FTC Charges Internet Payday Loan Marketers with Using Bank Account Information to Charge Consumers for Unwanted Programs according to Internet Attorney Richard Newman @ Performance Marketing Insider:
According to the Commission’s complaint, the defendants’ websites, such as mypaydayangel.com and juniperloans.com, asked for consumers’ personal and financial information, such as social security, driver license, and bank account numbers. Near the end of the application form, the defendants offered unrelated “Direct Benefits” and “Voice Net” programs for food, travel and merchandise discounts, or for long distance calling and Internet access. Many consumers who clicked to “submit” a payday loan application were enrolled, unknowingly, into the programs, which initially charged their bank accounts up to $59.90 per month, and later charged up to $99.90 per year.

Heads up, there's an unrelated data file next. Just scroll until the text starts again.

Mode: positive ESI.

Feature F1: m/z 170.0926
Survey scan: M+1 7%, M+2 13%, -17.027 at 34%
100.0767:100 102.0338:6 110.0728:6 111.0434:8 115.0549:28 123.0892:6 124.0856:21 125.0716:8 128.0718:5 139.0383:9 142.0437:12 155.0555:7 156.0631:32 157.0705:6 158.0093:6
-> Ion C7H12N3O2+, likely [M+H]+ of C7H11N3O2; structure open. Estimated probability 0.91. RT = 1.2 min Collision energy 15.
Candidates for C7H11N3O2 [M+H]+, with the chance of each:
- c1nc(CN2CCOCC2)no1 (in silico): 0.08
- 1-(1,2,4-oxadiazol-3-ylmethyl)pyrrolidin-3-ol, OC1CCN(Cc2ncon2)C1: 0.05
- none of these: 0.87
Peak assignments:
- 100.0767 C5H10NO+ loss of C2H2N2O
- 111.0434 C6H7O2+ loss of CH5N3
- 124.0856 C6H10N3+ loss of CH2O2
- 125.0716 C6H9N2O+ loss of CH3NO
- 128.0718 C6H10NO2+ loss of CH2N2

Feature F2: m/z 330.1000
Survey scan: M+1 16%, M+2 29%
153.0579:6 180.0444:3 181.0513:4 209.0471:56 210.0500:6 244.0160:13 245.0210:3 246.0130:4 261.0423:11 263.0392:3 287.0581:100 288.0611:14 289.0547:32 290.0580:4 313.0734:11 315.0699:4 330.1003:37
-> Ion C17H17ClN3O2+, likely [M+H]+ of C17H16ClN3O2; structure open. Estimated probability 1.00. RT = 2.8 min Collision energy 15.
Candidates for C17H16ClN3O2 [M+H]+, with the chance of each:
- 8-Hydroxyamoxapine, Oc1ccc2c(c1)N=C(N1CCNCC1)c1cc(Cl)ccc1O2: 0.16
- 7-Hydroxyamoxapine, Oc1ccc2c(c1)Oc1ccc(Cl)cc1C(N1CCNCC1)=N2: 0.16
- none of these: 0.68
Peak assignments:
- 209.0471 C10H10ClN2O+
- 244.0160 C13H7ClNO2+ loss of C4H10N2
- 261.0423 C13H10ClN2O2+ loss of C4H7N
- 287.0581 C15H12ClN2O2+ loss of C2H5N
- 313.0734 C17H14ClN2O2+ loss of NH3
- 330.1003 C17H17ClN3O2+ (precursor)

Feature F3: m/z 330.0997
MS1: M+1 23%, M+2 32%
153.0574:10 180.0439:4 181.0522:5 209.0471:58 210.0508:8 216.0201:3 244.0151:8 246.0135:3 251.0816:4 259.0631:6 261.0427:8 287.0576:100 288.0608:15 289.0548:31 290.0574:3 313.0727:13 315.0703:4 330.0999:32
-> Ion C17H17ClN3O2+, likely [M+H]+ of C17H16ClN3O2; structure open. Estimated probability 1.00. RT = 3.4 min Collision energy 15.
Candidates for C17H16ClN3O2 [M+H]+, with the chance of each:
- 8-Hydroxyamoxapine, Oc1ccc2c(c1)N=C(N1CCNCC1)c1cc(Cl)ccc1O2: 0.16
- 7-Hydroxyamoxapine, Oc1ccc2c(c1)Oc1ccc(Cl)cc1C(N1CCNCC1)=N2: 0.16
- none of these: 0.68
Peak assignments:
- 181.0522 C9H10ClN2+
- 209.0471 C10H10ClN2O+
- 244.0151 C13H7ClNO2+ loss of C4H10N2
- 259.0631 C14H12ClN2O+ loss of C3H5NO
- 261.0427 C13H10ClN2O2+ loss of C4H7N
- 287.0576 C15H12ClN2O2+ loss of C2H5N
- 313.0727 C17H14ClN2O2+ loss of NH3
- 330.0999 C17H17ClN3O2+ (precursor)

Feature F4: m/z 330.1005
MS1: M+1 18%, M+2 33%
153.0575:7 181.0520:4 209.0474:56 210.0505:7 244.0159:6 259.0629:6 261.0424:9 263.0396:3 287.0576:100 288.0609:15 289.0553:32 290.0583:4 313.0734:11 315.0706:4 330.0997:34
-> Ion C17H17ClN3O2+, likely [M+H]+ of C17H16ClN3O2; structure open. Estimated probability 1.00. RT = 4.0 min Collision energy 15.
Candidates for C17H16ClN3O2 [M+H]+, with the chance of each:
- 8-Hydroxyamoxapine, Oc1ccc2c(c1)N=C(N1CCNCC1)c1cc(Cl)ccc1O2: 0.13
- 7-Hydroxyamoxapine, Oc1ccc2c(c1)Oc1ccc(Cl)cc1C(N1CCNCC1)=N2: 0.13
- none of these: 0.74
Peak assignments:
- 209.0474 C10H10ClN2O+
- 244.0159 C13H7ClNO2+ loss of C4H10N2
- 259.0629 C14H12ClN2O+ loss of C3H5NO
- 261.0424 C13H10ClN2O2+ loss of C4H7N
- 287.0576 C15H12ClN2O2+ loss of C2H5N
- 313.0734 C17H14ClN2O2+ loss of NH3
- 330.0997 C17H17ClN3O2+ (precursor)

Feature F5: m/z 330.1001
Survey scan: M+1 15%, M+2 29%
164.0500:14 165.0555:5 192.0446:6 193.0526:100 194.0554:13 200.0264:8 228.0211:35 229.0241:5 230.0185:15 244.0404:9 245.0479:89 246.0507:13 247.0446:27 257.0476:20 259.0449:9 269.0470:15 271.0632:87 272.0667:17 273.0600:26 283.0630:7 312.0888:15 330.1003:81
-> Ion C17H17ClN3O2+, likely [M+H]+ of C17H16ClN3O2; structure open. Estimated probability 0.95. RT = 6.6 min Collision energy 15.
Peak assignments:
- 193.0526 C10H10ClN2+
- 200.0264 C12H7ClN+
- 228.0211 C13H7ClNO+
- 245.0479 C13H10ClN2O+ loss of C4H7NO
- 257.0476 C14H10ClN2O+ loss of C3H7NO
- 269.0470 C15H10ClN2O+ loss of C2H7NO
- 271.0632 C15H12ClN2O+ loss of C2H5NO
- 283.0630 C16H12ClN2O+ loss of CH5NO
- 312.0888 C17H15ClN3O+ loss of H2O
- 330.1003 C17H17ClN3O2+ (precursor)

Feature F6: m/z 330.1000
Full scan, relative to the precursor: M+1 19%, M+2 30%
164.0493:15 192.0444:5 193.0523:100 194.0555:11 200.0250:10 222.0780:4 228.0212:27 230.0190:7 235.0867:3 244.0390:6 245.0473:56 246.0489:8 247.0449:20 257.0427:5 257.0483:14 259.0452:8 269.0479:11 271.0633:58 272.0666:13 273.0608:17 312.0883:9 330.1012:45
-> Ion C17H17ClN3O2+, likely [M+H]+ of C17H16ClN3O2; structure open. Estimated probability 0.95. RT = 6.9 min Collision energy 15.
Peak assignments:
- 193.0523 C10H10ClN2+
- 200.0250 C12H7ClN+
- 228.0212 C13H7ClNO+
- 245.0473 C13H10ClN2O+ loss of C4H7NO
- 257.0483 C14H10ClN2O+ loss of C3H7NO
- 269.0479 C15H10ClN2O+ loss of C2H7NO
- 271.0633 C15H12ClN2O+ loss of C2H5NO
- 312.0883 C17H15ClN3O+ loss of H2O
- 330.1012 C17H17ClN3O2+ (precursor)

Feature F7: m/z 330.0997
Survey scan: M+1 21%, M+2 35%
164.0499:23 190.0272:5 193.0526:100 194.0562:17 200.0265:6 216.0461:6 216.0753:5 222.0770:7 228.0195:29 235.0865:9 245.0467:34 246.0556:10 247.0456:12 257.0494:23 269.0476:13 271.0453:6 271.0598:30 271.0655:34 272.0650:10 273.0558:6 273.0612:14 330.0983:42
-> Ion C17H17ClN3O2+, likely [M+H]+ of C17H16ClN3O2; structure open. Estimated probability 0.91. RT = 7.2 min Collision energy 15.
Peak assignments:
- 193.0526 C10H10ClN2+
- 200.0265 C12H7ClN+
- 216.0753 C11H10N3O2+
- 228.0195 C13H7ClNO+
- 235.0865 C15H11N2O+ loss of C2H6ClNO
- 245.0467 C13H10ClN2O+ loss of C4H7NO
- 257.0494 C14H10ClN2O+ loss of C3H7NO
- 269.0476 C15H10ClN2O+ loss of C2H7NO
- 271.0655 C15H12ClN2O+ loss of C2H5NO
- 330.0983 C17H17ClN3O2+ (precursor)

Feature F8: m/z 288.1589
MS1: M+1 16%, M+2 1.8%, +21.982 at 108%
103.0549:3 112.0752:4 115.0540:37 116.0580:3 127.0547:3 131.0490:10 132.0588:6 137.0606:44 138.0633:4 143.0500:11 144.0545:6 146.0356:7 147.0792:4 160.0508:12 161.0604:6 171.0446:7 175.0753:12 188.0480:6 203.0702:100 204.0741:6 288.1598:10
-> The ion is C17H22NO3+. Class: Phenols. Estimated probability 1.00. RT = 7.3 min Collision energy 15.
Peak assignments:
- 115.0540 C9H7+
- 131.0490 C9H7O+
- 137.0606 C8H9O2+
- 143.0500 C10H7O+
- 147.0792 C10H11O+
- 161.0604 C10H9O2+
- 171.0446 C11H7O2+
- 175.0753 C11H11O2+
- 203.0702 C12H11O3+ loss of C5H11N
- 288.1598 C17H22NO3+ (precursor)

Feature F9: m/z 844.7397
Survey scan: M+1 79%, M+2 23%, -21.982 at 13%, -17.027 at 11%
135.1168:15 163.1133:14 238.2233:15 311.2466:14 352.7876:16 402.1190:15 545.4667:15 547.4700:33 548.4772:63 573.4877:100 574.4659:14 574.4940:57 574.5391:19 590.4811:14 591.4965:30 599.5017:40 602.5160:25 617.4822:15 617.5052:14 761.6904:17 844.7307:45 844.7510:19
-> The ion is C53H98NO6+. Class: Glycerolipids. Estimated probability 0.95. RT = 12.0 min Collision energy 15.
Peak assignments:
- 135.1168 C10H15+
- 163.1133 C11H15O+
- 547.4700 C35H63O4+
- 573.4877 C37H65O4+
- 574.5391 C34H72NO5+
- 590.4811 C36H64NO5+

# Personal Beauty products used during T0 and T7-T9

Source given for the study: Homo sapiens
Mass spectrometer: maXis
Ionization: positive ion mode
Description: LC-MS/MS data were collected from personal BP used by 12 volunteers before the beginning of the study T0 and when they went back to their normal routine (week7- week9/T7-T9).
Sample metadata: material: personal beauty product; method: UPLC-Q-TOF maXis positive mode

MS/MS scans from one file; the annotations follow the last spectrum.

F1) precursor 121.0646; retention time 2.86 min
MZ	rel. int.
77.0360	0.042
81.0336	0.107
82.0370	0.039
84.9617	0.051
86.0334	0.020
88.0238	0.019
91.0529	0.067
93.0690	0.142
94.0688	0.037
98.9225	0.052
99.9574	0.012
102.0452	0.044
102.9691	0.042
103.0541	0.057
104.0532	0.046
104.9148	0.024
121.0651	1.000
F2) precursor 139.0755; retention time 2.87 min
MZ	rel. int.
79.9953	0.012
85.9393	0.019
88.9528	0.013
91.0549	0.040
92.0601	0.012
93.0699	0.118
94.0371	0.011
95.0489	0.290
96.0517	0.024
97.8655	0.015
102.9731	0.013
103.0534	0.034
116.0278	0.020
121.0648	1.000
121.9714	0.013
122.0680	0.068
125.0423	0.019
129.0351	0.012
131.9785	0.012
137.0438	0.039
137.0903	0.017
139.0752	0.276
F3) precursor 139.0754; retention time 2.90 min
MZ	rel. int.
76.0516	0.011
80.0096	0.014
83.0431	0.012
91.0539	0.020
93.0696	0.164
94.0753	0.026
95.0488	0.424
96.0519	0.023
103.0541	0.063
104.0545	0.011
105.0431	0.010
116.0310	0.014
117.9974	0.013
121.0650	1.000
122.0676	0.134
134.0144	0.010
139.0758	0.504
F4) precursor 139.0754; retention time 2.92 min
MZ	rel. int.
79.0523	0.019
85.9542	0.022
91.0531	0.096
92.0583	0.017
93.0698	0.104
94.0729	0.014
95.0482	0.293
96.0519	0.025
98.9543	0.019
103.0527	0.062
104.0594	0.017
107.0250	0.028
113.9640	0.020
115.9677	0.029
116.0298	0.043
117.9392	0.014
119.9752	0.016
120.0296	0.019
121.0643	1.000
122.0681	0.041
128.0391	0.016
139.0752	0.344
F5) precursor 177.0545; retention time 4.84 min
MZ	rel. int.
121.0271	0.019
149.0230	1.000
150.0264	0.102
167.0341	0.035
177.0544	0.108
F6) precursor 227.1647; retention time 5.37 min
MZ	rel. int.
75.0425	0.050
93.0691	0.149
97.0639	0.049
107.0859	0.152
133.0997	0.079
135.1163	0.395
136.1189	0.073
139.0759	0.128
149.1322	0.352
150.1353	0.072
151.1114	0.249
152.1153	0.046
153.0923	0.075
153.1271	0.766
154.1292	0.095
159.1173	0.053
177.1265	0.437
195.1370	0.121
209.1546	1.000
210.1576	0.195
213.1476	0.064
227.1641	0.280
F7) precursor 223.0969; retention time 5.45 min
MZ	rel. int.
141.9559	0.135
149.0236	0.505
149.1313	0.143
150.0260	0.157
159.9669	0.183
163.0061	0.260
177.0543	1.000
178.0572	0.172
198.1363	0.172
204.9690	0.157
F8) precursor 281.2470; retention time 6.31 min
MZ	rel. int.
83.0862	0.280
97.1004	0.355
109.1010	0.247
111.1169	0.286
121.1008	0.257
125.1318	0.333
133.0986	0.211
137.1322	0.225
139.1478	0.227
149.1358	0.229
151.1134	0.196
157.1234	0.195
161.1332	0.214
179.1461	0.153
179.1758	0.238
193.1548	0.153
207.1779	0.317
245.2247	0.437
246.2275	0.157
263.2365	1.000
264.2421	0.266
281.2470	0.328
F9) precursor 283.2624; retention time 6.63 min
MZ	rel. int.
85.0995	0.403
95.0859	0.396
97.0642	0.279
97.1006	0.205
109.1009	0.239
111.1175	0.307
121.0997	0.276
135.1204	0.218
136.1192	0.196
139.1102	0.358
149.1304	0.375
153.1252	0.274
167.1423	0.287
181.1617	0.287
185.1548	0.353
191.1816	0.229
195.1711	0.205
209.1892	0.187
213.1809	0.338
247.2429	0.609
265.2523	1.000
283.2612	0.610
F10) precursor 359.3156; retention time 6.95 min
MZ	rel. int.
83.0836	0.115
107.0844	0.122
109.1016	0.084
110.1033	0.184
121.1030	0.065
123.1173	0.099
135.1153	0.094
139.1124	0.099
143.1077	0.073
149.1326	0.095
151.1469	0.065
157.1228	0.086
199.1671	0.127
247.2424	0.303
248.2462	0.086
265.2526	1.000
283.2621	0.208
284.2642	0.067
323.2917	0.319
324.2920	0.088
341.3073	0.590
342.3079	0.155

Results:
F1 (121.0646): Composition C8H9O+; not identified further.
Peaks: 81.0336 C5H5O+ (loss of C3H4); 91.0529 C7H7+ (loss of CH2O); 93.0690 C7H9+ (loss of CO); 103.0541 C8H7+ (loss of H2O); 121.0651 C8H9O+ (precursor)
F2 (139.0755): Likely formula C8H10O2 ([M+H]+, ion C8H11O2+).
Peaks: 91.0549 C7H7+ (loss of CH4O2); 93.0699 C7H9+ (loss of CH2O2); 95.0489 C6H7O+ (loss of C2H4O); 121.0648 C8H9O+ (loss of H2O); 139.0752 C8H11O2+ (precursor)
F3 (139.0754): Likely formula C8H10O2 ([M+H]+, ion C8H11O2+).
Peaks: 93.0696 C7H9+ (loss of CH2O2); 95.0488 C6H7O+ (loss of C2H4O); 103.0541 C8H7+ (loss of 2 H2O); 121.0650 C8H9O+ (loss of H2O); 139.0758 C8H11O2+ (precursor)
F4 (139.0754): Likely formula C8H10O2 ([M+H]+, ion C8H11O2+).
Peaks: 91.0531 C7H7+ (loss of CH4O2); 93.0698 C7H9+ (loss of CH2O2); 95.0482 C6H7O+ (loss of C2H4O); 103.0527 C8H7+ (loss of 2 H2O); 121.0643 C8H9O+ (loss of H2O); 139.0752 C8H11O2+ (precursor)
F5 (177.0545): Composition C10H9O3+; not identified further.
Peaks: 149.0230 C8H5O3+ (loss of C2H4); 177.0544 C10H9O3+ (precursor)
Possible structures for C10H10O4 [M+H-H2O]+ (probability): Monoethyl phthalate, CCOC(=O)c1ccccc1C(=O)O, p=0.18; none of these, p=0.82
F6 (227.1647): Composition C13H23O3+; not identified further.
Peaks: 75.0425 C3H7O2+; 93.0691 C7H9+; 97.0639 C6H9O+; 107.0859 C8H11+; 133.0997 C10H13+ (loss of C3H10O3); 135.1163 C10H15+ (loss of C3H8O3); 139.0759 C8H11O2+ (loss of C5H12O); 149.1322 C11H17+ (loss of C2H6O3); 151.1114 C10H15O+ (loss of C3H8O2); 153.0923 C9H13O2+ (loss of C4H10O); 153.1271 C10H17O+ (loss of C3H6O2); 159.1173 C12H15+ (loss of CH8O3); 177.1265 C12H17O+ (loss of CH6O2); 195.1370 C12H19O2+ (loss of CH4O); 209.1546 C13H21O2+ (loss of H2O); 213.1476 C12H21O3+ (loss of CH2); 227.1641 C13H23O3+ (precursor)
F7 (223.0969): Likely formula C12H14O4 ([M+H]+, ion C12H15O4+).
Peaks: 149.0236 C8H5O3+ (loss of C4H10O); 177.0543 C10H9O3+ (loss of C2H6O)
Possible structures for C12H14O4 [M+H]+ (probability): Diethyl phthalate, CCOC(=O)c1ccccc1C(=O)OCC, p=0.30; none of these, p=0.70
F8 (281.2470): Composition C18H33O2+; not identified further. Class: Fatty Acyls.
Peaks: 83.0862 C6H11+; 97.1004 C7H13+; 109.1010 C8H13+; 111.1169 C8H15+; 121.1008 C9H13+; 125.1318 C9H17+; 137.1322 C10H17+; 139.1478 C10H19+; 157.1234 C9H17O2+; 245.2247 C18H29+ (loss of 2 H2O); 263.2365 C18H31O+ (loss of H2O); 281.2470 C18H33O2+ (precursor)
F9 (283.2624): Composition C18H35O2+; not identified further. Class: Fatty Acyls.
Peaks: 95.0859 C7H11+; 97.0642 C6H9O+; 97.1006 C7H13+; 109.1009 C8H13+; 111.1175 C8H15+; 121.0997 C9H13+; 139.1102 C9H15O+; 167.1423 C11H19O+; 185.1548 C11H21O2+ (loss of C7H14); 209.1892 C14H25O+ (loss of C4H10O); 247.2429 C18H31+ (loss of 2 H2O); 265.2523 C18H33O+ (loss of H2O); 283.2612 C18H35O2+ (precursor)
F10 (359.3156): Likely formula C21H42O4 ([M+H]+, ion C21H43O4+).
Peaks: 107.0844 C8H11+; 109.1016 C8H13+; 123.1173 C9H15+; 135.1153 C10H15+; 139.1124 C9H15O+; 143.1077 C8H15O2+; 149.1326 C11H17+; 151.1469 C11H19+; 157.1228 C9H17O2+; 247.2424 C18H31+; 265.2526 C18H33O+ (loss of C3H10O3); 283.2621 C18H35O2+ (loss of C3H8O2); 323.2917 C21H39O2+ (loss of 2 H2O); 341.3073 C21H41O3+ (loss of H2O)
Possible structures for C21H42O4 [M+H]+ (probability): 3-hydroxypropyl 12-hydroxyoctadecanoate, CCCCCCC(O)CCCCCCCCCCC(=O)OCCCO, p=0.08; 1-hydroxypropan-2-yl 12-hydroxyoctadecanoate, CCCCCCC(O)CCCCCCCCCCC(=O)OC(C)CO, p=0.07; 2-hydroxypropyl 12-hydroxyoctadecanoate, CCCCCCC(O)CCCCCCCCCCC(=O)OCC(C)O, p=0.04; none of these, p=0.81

Read More here about the FTC Case Against PayDayLoan Marketers